6 Apr 2010

Mere recovery of bribe from public servant not sufficient for conviction: Supreme Court

In a recent decision [Banarsi Dass v. State of Haryana] the Supreme Court has declared that inference of demand and receipt of the illegal gratification is not permissible only from the fact that money was recovered from the accused. Dealing with a case relating to conviction of a public servant for accepting bribe, the Supreme Court set aside the conviction holding that it is not sufficient that tainted money is recovered from possession of the accused. Rather it is also required to be shown independently that the accused demanded bribe and was illegally gratified. 

Reversing the High Court's decision, the Supreme Court inter alia stated as under;
10. It is a settled canon of criminal jurisprudence that the conviction of an accused cannot be founded on the basis of inference. The offence should be proved against the accused beyond reasonable doubt either by direct evidence or even by circumstantial evidence if each link of the chain of events is established pointing towards the guilt of the accused. The prosecution has to lead cogent evidence in that regard. So far as it satisfies the essentials of a complete chain duly
supported by appropriate evidence. Applying these tests to the facts of the present case, P-10 and P-11 were neither the eyewitnesses to the demand nor to the acceptance of money by the accused from Smt. Sat Pal Kaur (PW-2) ,,, 
11. To constitute an offence under Section 161 of the IPC it is necessary for the prosecution to prove that there was demand of money and the same was voluntarily accepted by the accused. Similarly, in terms of Section 5 (1) (d) of the Act, the demand and acceptance of the money for doing a favour in discharge of its official duties is sine qua non to the conviction of the accused. In the case of M.K. Harshan v. State of Kerala [1996 (11) SCC 720], this Court in somewhat similar circumstances, where the tainted money was kept in the drawer of the accused who denied the same and said that it was put in the drawer without his knowledge, held as under :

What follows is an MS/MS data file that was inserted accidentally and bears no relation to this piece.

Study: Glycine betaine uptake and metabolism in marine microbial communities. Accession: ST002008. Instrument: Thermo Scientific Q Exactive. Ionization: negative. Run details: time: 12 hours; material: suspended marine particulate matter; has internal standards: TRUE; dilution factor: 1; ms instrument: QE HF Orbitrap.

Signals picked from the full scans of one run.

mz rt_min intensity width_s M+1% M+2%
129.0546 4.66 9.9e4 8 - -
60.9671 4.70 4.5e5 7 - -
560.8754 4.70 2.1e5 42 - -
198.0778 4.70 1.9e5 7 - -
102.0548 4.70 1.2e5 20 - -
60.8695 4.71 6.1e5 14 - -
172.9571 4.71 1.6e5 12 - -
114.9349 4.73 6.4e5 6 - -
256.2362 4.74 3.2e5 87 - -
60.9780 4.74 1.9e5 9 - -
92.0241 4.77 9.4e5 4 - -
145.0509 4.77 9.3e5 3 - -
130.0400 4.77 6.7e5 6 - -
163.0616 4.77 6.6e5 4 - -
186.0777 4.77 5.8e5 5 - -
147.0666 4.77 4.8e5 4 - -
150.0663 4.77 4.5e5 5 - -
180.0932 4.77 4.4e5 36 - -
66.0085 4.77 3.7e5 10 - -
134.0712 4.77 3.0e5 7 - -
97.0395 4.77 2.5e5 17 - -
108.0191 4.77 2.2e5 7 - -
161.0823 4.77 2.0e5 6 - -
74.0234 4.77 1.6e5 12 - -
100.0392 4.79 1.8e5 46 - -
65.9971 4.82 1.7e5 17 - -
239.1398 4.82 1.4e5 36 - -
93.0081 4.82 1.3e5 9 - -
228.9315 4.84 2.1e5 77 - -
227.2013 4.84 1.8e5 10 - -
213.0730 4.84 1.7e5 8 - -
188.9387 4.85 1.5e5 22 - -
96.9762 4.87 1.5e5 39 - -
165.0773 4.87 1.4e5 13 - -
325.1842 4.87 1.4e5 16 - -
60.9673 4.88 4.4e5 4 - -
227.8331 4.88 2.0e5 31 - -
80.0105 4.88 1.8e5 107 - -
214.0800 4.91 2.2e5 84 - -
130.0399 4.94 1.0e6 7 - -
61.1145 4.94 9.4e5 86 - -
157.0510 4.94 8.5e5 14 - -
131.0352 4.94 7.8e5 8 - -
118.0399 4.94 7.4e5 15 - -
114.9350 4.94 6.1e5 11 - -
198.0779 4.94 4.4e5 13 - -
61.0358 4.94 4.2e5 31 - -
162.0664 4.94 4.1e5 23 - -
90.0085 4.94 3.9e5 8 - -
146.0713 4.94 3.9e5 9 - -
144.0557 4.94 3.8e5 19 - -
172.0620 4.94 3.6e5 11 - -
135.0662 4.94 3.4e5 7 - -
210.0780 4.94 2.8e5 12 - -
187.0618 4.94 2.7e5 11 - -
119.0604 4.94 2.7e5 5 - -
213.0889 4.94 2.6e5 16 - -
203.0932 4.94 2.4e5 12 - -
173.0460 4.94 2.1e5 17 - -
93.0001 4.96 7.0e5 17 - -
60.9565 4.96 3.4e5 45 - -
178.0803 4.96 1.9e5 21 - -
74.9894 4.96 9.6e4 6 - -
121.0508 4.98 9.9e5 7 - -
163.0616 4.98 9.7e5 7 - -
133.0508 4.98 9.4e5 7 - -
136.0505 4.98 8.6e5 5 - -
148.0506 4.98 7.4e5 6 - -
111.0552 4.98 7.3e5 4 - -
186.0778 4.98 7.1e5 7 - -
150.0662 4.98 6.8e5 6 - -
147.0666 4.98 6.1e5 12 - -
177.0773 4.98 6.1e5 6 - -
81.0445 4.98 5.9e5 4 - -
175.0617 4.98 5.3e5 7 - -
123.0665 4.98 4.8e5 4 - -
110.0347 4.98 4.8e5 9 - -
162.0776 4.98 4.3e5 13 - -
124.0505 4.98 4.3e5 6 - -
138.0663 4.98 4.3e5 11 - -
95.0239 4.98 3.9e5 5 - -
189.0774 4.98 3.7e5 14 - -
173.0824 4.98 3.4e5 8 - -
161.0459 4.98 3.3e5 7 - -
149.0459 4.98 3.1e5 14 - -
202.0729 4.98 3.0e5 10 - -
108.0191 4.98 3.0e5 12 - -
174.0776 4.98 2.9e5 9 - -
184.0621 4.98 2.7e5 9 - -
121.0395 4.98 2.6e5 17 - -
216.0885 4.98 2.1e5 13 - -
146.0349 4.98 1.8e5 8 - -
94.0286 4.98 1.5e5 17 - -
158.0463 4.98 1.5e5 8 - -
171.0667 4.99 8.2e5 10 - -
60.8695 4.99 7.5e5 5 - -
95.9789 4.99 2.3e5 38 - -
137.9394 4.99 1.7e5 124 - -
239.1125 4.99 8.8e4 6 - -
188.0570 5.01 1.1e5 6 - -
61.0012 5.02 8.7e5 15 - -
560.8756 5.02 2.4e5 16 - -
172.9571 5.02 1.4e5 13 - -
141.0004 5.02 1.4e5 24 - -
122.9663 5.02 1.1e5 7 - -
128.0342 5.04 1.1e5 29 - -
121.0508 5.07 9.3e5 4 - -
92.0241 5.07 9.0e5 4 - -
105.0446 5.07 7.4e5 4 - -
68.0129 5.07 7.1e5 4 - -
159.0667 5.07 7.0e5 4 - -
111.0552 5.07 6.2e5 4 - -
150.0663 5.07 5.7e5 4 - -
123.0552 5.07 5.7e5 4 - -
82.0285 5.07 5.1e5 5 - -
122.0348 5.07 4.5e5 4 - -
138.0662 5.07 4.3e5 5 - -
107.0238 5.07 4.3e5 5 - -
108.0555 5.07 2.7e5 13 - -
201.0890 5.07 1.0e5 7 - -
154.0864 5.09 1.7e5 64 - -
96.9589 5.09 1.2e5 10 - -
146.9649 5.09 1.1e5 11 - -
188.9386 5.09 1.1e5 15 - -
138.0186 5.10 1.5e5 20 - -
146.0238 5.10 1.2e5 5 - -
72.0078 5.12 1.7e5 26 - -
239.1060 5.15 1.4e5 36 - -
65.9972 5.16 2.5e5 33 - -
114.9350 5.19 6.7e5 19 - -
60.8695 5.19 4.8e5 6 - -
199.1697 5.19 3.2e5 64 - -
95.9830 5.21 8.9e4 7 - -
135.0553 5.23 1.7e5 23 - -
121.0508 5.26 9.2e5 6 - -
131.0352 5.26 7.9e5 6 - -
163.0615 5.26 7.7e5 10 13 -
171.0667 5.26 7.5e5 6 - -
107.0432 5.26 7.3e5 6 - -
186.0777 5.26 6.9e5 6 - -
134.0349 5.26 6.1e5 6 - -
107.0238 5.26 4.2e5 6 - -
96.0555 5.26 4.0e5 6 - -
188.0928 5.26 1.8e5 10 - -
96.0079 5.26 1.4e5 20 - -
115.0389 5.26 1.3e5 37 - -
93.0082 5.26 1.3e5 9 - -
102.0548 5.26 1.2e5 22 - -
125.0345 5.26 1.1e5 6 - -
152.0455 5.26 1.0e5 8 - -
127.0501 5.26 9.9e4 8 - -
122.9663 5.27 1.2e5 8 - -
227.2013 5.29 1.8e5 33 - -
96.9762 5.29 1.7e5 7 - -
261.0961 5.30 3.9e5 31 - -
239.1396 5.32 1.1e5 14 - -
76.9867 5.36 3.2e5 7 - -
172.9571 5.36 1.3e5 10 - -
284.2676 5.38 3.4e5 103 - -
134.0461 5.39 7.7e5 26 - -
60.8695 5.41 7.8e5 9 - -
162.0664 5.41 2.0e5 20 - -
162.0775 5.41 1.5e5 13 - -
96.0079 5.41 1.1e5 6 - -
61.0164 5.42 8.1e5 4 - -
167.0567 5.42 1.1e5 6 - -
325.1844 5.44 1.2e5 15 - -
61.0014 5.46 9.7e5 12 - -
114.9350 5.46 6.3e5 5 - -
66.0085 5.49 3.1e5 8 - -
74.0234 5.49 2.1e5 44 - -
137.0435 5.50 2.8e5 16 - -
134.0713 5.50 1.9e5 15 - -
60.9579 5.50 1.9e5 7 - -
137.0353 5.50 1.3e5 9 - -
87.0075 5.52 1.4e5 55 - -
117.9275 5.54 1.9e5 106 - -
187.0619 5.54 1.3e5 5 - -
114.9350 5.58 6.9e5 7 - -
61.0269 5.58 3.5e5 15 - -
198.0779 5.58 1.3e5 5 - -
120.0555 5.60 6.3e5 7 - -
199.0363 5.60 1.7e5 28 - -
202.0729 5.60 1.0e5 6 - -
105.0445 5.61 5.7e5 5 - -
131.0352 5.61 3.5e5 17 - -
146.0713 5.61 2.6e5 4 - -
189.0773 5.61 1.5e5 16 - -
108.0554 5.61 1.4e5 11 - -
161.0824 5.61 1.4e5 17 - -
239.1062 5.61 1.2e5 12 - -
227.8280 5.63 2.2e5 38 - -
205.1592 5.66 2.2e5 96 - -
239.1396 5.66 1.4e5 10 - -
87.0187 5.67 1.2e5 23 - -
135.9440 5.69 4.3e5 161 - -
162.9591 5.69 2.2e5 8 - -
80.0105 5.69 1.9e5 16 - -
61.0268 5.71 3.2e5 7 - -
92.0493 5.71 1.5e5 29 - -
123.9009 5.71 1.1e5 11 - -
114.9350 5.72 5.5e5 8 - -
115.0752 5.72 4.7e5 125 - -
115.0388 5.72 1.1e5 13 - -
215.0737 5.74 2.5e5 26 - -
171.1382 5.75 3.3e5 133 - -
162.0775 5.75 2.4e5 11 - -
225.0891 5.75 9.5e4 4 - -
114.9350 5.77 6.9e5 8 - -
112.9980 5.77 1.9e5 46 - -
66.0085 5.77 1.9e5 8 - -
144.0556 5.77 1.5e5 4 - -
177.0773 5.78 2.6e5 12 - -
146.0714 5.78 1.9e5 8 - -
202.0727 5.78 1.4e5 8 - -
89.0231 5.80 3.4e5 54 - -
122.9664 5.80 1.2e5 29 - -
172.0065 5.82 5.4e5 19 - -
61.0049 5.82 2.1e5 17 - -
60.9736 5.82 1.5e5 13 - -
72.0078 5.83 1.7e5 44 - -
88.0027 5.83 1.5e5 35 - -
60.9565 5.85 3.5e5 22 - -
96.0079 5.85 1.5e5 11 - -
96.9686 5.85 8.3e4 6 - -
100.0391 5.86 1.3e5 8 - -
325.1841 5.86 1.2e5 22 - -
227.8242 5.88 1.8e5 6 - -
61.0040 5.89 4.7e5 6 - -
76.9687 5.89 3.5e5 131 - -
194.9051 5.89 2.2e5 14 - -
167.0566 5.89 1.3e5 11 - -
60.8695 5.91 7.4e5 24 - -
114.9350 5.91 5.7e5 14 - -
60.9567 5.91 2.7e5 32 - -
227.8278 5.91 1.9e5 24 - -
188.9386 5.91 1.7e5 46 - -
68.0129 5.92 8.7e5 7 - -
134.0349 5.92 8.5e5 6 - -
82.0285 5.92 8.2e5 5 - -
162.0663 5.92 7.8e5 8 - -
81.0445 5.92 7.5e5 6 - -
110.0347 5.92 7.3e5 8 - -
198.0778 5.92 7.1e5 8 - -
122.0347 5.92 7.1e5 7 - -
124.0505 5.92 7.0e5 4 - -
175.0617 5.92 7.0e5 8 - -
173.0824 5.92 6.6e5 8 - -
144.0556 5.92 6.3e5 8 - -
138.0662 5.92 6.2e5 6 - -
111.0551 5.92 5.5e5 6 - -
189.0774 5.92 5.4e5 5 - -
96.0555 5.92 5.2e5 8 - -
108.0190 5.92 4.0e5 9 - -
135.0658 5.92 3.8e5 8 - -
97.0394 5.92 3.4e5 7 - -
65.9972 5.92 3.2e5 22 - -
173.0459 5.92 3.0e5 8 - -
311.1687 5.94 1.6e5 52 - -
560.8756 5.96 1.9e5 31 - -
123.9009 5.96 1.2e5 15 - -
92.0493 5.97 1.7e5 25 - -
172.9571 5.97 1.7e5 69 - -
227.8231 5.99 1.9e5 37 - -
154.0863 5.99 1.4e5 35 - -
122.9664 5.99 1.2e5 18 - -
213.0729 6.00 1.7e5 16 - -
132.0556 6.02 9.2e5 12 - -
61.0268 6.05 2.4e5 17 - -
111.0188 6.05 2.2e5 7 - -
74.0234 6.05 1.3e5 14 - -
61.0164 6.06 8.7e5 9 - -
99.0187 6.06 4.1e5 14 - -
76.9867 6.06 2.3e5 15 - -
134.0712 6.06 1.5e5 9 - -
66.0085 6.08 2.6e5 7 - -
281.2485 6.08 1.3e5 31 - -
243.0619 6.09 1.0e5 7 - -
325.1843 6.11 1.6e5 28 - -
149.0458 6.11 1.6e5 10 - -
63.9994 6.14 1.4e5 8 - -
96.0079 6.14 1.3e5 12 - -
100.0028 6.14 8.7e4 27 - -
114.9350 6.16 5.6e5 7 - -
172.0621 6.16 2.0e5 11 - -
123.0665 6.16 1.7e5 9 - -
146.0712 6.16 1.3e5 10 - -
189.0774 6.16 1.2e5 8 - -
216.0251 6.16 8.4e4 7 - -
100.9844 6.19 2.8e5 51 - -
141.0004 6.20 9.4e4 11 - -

".......It is in this context the courts have cautioned that as a rule of prudence, some corroboration is necessary. In all such type of cases of bribery, two aspects are important. Firstly, there must be a demand and secondly there must be acceptance in the sense that the accused has obtained the illegal gratification. Mere demand by itself is not sufficient to establish the offence. Therefore, the other aspect, namely, acceptance is very important and when the accused has come forward with a plea that the currency notes were put in the drawer without his knowledge, then there must be clinching evidence to show that it was with the tacit approval of the accused that the money had been put in the drawer as an illegal gratification. Unfortunately, on this aspect in the present case we have no other evidence except that of PW-1. Since PW-1's evidence suffers from infirmities, we sought to find some corroboration but in vain. There is no other witness or any other circumstance which supports the evidence of PW-1 that this tainted money as a bribe was put in the drawer, as directed by the accused. Unless we are satisfied on this aspect, it is difficult to hold that the accused tacitly accepted the illegal gratification or obtained the same within the meaning of Section 5(1)(d) of the Act, particularly when the version of the accused appears to be probable".
Thus the citizens and the investigating authority would now have to go a further way of getting clinching evidence to ensure conviction of the public servants seeking illegal gratification.

No comments: